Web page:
Ted Cruz: The man who wants to be the Marco Rubio of Texas

The U.S. Senate candidate from Texas, Ted Cruz, hopes to become the next Marco Rubio.

Like Sen. Rubio (R-Fla.), Cruz is a Cuban-American running a Tea Party-fueled campaign against a well-known and better-funded Republican. Texas Lieutenant Gov. David Dewhurst (R) is the front-runner in this race.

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“A great many observers have compared this race to the Florida Senate race between [former Florida Gov.] Charlie Crist and Marco Rubio, and I think there are undeniable similarities,” Cruz said at a recent campaign stop in the West Texas town of Abilene.

“David Dewhurst, like Charlie Crist, is a moderate, establishment incumbent, whose 14 years as a statewide elected official have demonstrated that he is unwilling to stand and fight for conservative principles, and that if he were elected to go to Washington, that he would simply go along to get along with the Obama agenda,” Cruz said.

But Dewhurst is more conservative than Crist and with wealthy former Dallas Mayor Tom Leppert (R) also in the race Cruz may not even finish in the top two slots needed to force a runoff.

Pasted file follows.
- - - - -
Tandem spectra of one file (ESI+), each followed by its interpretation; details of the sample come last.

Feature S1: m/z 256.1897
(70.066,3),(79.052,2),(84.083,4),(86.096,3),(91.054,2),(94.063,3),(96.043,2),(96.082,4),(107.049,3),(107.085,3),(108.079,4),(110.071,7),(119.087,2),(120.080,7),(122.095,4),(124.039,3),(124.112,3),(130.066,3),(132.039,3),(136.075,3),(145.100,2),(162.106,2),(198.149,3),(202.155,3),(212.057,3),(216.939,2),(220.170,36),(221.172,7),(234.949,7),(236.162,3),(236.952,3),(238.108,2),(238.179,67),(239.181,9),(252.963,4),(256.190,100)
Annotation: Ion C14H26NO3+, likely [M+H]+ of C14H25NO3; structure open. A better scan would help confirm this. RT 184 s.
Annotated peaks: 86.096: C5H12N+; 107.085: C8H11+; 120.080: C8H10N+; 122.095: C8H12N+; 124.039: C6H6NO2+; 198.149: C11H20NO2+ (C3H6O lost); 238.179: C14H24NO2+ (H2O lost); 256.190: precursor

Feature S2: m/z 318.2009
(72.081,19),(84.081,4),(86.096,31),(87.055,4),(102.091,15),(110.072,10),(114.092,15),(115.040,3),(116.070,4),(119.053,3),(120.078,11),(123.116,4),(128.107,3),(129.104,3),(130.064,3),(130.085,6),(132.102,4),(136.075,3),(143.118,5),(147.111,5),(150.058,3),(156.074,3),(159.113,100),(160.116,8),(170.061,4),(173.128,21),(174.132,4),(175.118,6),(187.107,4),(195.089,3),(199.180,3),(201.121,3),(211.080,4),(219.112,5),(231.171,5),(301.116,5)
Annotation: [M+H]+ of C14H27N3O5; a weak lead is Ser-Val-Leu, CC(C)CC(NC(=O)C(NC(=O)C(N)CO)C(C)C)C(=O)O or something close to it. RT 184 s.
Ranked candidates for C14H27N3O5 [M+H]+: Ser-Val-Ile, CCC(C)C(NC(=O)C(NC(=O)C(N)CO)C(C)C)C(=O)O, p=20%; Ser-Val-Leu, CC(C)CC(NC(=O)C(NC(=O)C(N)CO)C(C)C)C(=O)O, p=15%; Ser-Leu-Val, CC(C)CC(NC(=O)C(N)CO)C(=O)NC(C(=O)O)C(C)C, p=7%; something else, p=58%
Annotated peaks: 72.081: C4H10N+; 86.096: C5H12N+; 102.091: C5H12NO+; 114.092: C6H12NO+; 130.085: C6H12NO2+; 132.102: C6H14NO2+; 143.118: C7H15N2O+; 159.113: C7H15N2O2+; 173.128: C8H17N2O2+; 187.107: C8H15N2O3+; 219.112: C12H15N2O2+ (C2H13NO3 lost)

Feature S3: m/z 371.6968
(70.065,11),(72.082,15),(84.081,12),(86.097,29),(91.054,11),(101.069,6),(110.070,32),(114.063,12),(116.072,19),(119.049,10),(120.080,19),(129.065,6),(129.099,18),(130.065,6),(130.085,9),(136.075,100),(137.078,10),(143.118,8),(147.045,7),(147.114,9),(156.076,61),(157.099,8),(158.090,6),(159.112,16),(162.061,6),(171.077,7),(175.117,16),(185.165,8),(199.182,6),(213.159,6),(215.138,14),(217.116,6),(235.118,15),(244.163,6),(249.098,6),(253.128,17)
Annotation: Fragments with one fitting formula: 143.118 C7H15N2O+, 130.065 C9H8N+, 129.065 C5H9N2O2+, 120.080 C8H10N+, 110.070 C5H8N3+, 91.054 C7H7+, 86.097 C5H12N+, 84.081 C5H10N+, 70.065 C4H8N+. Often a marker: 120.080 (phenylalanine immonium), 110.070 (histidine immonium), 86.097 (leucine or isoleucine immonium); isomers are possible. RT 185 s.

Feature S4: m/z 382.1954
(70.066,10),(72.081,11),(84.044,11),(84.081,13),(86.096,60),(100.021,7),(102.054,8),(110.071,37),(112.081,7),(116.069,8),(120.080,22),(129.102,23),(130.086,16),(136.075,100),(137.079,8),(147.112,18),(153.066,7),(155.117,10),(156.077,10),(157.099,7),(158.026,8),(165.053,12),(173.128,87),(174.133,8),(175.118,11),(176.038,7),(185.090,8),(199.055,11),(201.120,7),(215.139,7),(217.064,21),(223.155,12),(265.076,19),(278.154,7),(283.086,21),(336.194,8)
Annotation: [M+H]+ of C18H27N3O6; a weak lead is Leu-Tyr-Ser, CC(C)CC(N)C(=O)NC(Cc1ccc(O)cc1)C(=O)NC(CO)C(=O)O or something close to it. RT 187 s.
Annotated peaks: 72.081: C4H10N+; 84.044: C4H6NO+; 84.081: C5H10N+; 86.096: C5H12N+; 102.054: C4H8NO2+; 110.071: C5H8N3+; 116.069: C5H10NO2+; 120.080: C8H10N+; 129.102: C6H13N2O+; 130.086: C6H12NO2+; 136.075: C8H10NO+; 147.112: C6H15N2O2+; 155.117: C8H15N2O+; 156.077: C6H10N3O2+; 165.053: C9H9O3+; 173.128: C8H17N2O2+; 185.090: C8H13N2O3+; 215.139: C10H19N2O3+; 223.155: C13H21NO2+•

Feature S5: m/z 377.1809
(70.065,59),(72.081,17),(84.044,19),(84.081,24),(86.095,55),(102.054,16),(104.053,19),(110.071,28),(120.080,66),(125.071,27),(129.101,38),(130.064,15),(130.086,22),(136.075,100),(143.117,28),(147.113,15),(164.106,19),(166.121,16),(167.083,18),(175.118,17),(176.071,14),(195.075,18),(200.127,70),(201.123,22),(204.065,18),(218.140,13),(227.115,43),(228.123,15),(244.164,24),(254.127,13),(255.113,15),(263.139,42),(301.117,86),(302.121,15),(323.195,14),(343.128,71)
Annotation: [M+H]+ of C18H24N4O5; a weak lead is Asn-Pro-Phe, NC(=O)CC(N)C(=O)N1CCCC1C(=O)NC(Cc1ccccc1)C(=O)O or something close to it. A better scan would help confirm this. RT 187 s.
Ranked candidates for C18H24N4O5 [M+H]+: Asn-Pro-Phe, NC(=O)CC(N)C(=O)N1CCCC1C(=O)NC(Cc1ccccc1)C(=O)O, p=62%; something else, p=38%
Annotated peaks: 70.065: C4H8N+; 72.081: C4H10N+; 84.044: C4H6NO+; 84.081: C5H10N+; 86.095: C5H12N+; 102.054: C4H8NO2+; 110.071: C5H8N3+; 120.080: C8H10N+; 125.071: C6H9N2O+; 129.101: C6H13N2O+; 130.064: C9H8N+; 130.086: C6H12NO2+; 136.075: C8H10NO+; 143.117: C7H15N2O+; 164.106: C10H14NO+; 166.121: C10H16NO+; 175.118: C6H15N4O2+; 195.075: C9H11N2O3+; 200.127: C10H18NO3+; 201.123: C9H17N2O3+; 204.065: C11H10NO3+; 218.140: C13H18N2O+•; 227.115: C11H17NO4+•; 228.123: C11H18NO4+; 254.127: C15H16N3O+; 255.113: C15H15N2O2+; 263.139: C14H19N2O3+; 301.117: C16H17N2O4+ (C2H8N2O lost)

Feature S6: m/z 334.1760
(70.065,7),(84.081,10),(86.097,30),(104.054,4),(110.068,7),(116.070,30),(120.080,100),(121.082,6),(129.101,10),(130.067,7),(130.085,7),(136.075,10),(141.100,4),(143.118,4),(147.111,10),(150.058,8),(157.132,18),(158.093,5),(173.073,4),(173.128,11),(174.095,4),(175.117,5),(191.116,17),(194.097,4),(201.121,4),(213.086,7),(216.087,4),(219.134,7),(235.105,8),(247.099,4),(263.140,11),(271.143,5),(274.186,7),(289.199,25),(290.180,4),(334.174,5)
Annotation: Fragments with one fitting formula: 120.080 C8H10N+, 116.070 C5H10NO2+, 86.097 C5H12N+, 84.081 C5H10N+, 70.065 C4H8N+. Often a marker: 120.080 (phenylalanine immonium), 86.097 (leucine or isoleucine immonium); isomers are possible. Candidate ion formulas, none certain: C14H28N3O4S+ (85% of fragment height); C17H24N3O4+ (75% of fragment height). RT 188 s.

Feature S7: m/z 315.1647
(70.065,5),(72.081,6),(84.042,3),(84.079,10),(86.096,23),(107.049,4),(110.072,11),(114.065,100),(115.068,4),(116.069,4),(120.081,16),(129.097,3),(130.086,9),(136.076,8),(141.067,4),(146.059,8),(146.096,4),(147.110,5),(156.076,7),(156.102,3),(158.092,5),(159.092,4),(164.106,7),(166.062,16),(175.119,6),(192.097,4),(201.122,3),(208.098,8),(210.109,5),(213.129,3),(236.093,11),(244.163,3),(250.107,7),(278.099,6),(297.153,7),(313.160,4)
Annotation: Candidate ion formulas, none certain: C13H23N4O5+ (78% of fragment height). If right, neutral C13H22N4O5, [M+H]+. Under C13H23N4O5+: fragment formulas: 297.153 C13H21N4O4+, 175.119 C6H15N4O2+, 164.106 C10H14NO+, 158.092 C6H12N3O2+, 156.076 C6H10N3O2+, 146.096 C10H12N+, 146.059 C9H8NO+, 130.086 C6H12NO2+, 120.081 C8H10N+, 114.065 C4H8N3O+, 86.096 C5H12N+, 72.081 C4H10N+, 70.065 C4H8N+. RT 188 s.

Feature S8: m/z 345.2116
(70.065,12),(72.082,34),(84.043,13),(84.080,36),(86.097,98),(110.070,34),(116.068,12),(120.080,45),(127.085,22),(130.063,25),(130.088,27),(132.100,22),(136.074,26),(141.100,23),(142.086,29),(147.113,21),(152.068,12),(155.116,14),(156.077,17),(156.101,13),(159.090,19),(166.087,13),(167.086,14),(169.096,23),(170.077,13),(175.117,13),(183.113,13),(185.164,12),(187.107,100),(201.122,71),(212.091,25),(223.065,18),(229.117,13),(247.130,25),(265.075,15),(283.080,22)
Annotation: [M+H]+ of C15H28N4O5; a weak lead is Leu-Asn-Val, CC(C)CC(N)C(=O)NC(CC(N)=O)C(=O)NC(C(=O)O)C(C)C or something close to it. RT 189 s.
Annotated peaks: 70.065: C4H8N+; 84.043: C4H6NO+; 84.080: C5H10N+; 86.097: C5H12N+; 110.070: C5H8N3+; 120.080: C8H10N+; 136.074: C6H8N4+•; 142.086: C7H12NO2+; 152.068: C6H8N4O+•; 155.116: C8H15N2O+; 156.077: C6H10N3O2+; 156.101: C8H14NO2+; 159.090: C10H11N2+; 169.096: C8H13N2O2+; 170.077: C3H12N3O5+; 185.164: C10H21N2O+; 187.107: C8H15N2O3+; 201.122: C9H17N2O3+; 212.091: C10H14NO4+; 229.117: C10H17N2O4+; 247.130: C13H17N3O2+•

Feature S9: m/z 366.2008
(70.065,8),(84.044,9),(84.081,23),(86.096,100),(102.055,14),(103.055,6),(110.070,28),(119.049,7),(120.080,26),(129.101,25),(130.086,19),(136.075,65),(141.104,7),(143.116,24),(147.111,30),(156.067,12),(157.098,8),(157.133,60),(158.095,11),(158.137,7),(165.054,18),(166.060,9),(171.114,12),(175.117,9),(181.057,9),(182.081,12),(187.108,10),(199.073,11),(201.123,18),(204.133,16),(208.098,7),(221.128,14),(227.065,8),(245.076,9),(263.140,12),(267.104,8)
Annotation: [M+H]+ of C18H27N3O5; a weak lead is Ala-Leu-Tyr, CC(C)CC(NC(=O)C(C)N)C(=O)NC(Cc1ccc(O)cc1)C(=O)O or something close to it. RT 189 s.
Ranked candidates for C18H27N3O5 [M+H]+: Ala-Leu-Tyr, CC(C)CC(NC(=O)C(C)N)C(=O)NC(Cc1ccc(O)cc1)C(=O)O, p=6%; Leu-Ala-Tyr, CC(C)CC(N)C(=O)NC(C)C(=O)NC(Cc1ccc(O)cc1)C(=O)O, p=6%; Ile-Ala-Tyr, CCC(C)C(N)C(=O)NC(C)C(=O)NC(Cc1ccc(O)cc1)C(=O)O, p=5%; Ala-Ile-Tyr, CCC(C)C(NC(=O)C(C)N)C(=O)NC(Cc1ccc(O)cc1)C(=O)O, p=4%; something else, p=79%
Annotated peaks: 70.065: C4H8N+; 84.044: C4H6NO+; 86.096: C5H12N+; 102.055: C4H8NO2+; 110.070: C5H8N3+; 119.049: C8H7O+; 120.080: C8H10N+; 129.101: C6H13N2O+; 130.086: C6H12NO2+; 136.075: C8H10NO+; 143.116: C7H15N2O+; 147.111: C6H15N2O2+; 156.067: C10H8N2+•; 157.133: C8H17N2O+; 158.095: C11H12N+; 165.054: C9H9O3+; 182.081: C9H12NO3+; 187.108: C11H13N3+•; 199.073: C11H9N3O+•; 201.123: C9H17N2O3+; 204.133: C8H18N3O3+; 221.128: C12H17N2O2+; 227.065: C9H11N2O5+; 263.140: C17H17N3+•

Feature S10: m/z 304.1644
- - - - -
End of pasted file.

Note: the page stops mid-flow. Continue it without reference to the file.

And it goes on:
There has been no recent polling on the race.

Cruz’s campaign has been has buoyed by endorsements from D.C.-based conservative groups including Sen. Jim DeMint’s (R-S.C.) Senate Conservatives Fund, the Club for Growth and FreedomWorks, as well as by glowing reviews from conservative opinion-makers. The website HotAir.com favorably compared him to Rubio, while the National Review described him as “The next great conservative hope” in a cover story.

While Leppert and Dewhurst have led in fundraising, those conservative connections have kept Cruz in the game. Cruz had $2.9 million in the bank as of the end of the year, while Dewhurst had $3.8 million and Leppert had $4.1 million. Leppert and Dewhurst are both multi-millionaires who can fund their own campaigns.

Another factor helping Cruz is that Texas moved its primary first from March to April, and then to May 29 because of legal problems with its redistricting map. That is likely to make the presidential primary there an afterthought and suppress turnout. In low-turnout GOP races conservative candidates usually do better. If no candidate reaches 50 percent a runoff contest will be held.

While Cruz touted his hard-line conservatism, he said he’s not concerned about conservatives not rallying to Mitt Romney in the general election.

“Defeating Barack Obama is too important to do otherwise,” Cruz said.

But he added that electing a dozen or so “strong constitutional conservatives” to the Senate is key to changing the country’s trajectory.

“A big part of the reason Barack Obama got elected is Republicans lost their principles,” Cruz said. “We weren’t standing for free-market principles. We weren’t standing for limited government. We were complicit with the Democrats in exploding the size, power, and spending of the federal government, and putting us on a path to amassing crippling deficits and debt. If we’re going to save the country, we’ve got to get serious about turning that around.”

Cameron Joseph contributed to this report.